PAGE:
dan's math@home - problem of the week - archives
Problem Archives page 5

1-10 . 11-20 . 21-30 . 31-40 . 41-50 . 51-60 . 61-70 . 71-80 . 81-90 . 91-100
101-110 . 111-120 . 121-130 . 131-140 . 141-150 . 151+ . prob index

41- Car AND Train!
42 - Co-Perfect Nos.
43 -"Divisorly" Nos.
44 - The Lying Truth
45 - Not Sold at 7-11
46- Round the Corner
47 - Roll That Prime!
48 - Cut The Cheese!
49 - Not So Peachy!
50 - Bouncing Ball...

Problem #41 - Posted Tuesday, March 16, 1999
Every day, Ellie takes the commuter train and arrives at the station 8:30 AM, where she's
immediately picked up by a car and driven to work.
One day she takes the early train, arrives at the station at 7:00 AM, and begins to walk
towards work. The car picks her up along the way and she gets to work 10 minutes
earlier than usual. When did Ellie meet the car on this day? (Explain fully.)

Problem #42 - Posted Sunday, March 28, 1999
A perfect number is one whose positive proper divisors add up to the
number itself. (For example: 6 = 1 + 2 + 3 ; 28 = 1 + 2 + 4 + 7 + 14 ; the next is 496.)
Can you find a pair of numbers, so that the proper divisors of each
number add up to the other one? (Give a complete proof.)

Problem #43 - Posted Friday, April 9, 1999
A 'divisor' of a natural number is one that goes in with no remainder.
(For example,18 has 6 divisors: 1, 2, 3, 6, 9, 18.)
a) What's the smallest number with at least 14 divisors?
b) What's the smallest number with exactly 14 divisors?
c) Find the smallest number with exactly 100 divisors.
(Hint? See the solution for last week's problem in the archives.)

Problem #44 - Posted Saturday, April 24, 1999
You missed math class yesterday and you want to know if there's a test today.
There are two students outside the classroom; one always lies and one always tells
the truth, but you don't know which is which. What single yes-or-no question can
you ask (one of them) so that no matter who answers, you'll know if there's a test?

Problem #45 - Posted Tuesday, May 4, 1999
The local convenience store sells a gallon of milk for \$7 and a box of cereal for \$11. If you bought 3 milks and 2 cereals you'd spend \$43, but there's no way to spend exactly, say, \$20. Starting at \$1, how many whole numbers (such as \$20) can't equal the "total" of some milks and cereals, and what are they?
It's ok to buy all milk or all cereal. (Hint: After a certain point, all totals are possible!)

Problem #46 - Posted Saturday, May 15, 1999
 Round the Corner! (back to top) a) There's a big circle (7 feet across) painted in the corner of a room, and a little circle crammed in that just touches the big circle. What's the diameter of the little circle? b) Do the same problem using spheres: a big ball (of diam 7 ft) just touches the three walls, and a little ball touches three walls and the big ball. What's the diameter of the little ball? Give answers involving fractions or radicals, not decimal approximations.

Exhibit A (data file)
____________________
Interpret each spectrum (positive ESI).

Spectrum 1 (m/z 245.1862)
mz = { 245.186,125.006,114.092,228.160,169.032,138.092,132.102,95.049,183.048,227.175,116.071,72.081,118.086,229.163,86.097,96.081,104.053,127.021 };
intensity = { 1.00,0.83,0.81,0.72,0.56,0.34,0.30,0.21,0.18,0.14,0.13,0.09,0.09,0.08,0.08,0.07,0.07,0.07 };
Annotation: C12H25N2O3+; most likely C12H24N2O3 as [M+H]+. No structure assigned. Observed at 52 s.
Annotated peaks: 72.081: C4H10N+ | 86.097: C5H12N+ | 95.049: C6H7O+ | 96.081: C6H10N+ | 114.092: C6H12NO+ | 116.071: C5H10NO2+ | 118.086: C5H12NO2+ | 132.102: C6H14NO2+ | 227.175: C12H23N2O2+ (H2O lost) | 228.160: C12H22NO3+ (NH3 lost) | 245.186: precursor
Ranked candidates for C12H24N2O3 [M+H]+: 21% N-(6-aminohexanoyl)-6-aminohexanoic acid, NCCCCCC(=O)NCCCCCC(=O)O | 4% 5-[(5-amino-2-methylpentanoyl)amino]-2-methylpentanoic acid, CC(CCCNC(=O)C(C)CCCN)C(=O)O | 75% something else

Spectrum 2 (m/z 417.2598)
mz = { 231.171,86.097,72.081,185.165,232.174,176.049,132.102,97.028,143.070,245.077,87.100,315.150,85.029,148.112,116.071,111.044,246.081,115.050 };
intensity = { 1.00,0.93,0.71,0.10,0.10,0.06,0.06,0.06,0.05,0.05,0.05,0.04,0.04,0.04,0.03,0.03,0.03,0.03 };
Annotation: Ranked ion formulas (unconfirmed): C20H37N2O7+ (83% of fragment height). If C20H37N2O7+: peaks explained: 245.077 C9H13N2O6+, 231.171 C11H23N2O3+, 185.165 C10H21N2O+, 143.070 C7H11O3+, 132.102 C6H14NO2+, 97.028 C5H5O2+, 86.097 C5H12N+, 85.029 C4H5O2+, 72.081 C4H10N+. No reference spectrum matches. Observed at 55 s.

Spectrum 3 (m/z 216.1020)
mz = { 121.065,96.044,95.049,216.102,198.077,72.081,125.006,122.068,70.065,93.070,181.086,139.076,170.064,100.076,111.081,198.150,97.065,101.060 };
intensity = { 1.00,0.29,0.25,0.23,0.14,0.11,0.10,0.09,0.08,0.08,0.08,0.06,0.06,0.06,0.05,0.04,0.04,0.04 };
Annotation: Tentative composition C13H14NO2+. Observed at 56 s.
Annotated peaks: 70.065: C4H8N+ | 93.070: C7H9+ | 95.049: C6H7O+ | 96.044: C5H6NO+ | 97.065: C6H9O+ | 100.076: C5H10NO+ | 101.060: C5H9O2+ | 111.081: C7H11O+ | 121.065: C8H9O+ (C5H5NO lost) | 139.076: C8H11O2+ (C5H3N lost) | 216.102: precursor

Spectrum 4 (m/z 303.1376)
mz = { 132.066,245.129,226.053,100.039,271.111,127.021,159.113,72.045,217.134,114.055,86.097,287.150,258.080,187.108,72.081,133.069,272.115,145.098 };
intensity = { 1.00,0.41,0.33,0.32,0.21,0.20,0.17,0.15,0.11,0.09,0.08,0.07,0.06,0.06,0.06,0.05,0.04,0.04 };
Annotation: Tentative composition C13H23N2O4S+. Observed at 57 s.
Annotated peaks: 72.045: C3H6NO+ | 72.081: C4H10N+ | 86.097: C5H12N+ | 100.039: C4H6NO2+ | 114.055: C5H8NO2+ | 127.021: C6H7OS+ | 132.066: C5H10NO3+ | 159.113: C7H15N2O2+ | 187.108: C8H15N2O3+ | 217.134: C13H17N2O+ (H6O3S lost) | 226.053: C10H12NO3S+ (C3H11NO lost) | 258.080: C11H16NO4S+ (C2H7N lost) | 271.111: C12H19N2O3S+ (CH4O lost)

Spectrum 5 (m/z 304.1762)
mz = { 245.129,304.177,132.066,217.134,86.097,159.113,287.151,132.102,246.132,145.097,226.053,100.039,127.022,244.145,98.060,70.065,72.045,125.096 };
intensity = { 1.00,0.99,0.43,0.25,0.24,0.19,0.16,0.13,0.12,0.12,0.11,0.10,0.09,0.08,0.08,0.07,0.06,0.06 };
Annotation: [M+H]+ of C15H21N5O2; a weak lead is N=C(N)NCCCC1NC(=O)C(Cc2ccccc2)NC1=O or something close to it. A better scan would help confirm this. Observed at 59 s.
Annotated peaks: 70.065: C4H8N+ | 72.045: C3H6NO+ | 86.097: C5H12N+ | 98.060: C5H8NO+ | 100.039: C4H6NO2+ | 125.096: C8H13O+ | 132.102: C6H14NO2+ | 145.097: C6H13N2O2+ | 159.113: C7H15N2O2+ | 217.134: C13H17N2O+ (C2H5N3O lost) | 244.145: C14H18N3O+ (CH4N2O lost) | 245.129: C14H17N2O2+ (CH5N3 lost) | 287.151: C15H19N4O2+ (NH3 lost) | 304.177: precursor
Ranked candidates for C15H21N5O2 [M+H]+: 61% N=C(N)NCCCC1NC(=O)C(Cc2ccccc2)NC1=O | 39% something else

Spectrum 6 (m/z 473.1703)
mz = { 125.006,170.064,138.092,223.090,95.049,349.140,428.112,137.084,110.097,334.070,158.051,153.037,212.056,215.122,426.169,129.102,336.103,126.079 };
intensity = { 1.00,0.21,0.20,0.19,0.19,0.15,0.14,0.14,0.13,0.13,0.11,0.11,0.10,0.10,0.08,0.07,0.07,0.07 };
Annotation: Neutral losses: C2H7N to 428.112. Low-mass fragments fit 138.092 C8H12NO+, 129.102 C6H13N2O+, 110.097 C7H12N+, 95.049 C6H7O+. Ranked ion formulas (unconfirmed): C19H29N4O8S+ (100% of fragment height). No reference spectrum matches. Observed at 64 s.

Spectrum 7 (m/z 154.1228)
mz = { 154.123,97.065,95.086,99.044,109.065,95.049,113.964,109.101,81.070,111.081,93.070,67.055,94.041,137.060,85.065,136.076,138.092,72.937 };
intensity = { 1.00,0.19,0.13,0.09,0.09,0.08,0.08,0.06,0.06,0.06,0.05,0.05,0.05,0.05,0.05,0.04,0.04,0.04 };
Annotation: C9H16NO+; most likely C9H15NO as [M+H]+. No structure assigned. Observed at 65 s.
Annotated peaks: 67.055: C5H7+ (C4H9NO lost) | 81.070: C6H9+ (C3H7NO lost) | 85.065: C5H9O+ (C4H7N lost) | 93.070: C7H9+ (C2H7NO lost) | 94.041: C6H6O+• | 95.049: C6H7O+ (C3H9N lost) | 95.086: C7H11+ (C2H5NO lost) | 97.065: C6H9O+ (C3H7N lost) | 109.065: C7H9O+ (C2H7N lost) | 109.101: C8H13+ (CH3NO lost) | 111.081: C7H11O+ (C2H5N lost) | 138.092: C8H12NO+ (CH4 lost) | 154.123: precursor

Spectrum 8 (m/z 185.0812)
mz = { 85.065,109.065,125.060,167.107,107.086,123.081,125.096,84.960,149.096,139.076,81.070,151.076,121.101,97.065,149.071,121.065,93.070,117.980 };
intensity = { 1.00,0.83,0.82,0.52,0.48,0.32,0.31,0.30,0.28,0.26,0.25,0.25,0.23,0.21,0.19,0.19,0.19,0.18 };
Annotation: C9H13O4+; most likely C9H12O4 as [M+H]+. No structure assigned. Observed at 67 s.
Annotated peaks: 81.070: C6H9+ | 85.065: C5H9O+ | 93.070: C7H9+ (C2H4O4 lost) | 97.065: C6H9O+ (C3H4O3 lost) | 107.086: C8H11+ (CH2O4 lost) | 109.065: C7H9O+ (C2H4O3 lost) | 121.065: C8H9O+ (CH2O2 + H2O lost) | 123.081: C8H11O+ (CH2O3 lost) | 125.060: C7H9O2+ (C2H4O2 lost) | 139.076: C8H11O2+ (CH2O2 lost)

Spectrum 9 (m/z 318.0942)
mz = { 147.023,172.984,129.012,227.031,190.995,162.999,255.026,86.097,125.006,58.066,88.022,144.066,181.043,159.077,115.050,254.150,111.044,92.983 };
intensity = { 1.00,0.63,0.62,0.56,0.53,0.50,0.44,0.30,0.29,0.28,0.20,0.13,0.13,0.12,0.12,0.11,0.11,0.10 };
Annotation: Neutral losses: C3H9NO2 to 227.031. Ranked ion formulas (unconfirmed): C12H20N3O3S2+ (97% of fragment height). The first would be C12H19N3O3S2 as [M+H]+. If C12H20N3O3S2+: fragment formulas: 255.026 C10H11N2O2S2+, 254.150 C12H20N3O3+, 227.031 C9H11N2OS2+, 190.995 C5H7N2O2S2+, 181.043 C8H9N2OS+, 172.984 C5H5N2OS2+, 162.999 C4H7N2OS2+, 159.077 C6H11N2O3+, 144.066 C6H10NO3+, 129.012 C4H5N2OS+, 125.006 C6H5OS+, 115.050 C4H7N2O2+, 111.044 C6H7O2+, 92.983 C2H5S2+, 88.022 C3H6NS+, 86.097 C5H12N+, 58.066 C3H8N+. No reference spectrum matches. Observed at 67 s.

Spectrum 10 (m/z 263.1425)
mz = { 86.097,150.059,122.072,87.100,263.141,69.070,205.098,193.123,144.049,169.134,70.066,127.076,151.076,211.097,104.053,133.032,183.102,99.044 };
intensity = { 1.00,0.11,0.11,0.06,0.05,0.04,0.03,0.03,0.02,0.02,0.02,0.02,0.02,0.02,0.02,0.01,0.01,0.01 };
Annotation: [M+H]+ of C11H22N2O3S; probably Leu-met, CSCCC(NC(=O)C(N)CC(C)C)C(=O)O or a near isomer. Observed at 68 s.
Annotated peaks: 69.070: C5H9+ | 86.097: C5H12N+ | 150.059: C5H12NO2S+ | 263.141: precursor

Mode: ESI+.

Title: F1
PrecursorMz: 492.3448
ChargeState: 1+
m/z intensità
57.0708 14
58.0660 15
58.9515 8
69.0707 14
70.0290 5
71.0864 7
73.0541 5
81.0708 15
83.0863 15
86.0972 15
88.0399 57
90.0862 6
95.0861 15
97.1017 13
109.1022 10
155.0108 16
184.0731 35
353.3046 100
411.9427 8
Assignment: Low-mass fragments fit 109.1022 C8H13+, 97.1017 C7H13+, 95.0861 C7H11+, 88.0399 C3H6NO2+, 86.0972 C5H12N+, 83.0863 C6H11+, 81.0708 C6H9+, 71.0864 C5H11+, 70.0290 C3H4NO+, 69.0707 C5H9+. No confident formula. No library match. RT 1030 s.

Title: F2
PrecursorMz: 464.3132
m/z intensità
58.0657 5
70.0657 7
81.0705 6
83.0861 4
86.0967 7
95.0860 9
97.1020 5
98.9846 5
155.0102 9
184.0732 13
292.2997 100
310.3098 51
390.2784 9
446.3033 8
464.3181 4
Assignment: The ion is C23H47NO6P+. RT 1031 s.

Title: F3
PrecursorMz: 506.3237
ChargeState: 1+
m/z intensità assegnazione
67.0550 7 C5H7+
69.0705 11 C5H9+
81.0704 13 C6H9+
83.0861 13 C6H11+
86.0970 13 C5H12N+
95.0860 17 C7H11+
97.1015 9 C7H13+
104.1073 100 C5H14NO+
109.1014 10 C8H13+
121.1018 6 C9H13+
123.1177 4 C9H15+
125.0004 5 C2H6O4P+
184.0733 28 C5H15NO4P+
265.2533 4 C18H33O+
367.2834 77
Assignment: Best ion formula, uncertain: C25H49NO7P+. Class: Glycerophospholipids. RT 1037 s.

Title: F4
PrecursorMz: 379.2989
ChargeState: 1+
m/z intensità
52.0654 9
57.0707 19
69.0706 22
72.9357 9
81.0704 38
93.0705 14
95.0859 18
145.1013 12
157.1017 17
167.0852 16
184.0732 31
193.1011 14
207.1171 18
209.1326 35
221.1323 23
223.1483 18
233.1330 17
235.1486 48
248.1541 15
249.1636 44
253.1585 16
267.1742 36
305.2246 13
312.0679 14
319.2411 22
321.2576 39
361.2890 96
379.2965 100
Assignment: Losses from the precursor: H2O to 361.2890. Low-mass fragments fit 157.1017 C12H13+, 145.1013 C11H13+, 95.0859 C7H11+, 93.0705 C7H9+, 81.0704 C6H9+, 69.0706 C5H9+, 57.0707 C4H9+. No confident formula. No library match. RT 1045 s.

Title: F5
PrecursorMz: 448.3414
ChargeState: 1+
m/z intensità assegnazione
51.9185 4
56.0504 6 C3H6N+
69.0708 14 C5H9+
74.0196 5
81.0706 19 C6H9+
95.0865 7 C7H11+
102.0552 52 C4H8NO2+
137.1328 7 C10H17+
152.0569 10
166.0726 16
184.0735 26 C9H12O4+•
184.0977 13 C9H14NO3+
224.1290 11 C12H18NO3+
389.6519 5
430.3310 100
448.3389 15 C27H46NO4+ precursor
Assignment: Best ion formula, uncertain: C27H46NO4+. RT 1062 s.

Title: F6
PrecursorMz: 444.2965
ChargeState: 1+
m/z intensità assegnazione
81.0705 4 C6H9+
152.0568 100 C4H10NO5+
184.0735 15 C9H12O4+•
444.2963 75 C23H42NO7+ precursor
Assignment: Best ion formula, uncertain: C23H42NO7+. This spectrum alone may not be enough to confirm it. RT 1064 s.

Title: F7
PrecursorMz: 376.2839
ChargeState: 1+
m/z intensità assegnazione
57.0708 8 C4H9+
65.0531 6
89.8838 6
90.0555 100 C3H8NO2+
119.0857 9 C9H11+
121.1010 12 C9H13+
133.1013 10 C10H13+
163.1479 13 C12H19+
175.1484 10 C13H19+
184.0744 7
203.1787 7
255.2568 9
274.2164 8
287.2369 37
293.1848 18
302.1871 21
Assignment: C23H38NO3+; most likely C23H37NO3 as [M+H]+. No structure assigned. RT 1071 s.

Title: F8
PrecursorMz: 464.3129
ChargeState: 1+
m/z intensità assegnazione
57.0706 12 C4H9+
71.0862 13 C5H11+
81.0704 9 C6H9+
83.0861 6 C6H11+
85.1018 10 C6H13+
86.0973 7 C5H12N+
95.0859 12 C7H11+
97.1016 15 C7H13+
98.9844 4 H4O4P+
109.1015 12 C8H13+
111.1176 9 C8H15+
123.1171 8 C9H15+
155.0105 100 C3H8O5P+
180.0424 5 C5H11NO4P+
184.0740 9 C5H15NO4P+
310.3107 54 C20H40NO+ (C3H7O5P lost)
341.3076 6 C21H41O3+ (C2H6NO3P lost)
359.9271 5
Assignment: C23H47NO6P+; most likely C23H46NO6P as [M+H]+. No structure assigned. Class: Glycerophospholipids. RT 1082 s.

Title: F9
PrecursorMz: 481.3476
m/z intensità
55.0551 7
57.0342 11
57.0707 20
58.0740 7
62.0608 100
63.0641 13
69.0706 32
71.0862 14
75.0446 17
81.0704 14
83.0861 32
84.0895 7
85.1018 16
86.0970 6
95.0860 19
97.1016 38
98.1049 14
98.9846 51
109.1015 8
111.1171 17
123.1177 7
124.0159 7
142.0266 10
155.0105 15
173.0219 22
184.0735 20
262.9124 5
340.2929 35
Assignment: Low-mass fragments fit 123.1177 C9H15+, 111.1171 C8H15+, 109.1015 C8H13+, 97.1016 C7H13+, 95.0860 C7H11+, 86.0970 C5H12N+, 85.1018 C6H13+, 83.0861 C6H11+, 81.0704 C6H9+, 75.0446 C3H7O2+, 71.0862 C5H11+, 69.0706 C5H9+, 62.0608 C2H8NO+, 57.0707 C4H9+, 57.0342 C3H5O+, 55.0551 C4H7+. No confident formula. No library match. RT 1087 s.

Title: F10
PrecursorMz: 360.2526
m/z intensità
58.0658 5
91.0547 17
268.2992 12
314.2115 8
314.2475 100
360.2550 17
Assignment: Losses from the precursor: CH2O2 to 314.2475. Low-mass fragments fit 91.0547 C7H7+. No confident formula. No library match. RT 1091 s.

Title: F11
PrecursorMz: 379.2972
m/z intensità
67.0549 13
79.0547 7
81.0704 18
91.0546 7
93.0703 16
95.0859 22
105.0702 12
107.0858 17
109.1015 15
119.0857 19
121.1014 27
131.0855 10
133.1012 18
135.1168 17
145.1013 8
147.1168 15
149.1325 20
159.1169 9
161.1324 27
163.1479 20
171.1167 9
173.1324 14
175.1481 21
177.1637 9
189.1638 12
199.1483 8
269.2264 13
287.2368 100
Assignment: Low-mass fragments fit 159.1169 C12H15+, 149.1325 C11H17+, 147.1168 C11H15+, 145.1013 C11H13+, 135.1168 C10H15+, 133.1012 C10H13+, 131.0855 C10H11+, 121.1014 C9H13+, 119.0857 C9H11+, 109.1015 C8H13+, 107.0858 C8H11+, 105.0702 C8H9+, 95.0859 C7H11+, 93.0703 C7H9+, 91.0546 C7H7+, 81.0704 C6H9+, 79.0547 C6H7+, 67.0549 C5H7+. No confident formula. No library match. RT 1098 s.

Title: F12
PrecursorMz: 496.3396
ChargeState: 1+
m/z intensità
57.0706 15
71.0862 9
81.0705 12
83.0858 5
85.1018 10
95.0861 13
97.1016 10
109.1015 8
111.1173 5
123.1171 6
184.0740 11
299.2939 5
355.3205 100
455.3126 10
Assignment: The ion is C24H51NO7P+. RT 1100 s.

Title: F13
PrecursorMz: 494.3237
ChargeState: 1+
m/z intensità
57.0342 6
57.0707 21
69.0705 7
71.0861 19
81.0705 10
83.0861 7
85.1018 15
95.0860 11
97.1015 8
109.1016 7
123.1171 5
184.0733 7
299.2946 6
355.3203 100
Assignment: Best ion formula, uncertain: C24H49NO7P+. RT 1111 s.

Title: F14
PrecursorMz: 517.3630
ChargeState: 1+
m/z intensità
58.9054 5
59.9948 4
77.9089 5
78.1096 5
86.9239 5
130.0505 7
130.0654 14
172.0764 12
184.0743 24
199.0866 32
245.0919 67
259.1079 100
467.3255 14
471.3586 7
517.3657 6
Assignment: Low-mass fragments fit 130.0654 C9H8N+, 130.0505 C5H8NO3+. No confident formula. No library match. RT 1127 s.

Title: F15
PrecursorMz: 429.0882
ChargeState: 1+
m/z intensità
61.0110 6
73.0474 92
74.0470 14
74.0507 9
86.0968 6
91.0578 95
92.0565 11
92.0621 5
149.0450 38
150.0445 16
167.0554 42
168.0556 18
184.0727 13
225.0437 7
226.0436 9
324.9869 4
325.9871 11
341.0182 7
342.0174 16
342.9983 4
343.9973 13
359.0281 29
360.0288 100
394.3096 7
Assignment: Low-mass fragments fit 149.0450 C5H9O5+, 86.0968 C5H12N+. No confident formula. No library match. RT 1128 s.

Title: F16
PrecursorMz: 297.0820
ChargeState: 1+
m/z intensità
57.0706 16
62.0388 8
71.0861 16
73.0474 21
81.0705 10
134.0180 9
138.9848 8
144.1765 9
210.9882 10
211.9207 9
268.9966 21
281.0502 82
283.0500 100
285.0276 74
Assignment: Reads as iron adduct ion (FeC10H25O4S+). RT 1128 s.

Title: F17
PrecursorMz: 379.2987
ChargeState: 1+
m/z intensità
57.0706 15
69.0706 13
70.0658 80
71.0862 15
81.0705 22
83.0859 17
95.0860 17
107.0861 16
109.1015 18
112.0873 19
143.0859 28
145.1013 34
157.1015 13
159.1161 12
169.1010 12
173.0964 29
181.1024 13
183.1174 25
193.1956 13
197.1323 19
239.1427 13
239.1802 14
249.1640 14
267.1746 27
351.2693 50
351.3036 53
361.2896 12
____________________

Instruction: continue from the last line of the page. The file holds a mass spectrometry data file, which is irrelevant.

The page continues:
Problem #47 - Posted Monday, May 24, 1999
 Roll That Prime! (back to top) Three standard fair dice are thrown. What's the probability that the total of the three is a prime number?
Problem #48 - Posted Saturday, June 5, 1999
 Cut The Cheese! (back to top) Take a big cube of cheese (12" x 12" x 12"), and cut through it with a knife. Only cut through the corners and midpoints shown, and look at the cross sections you get. a) What are all regular polygons you can get, and what are their areas and perimeters? b) Allowing non-regular (but planar) polygons, which has the most area, and what is its area? c) Which planar polygon has the most perimeter, and what is that longest perimeter? d) Which polygon has the largest area- to- perimeter ratio, and what is that ratio?
Problem #49 - Posted Friday, June 18, 1999
 As a fuzzy fruit farmer, I know how many peaches people produce. For fun I figured that last year my peach trees averaged as many peaches per tree as there were trees. But this year I reckoned the average was only 97 ppt (peaches per tree); that's 3500 fewer total peaches with the same number of trees. How many peach trees do I farm? Explain your solution!
Problem #50 - Posted Tuesday, June 29, 1999
A basketball is dropped straight down from the rim height of 10 feet. Each bounce, it rises to the same
percentage (p%) of its previous height. The ball finally comes to rest after traveling a total of 70 (vertical) feet.
What is the mystery "rebound" percentage p ?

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Problem Archive Index

Probs & answers . 1-10 . 11-20 . 21-30 . 31-40 . 41-50 . 51-60 . 61-70 . 71-80 . 81-90
Problems only . . . 1-10 . 11-20 . 21-30 . 31-40 . 41-50 . 51-60 . 61-70 . 71-80 . 81-90

Probs & answers . . . 91-100 . 101-110 . 111-120 . 121-130 . 131-140 . 141-150 . 151+
Problems only . . . . . 91-100 . 101-110 . 111-120 . 121-130 . 131-140 . 141-150 . 151+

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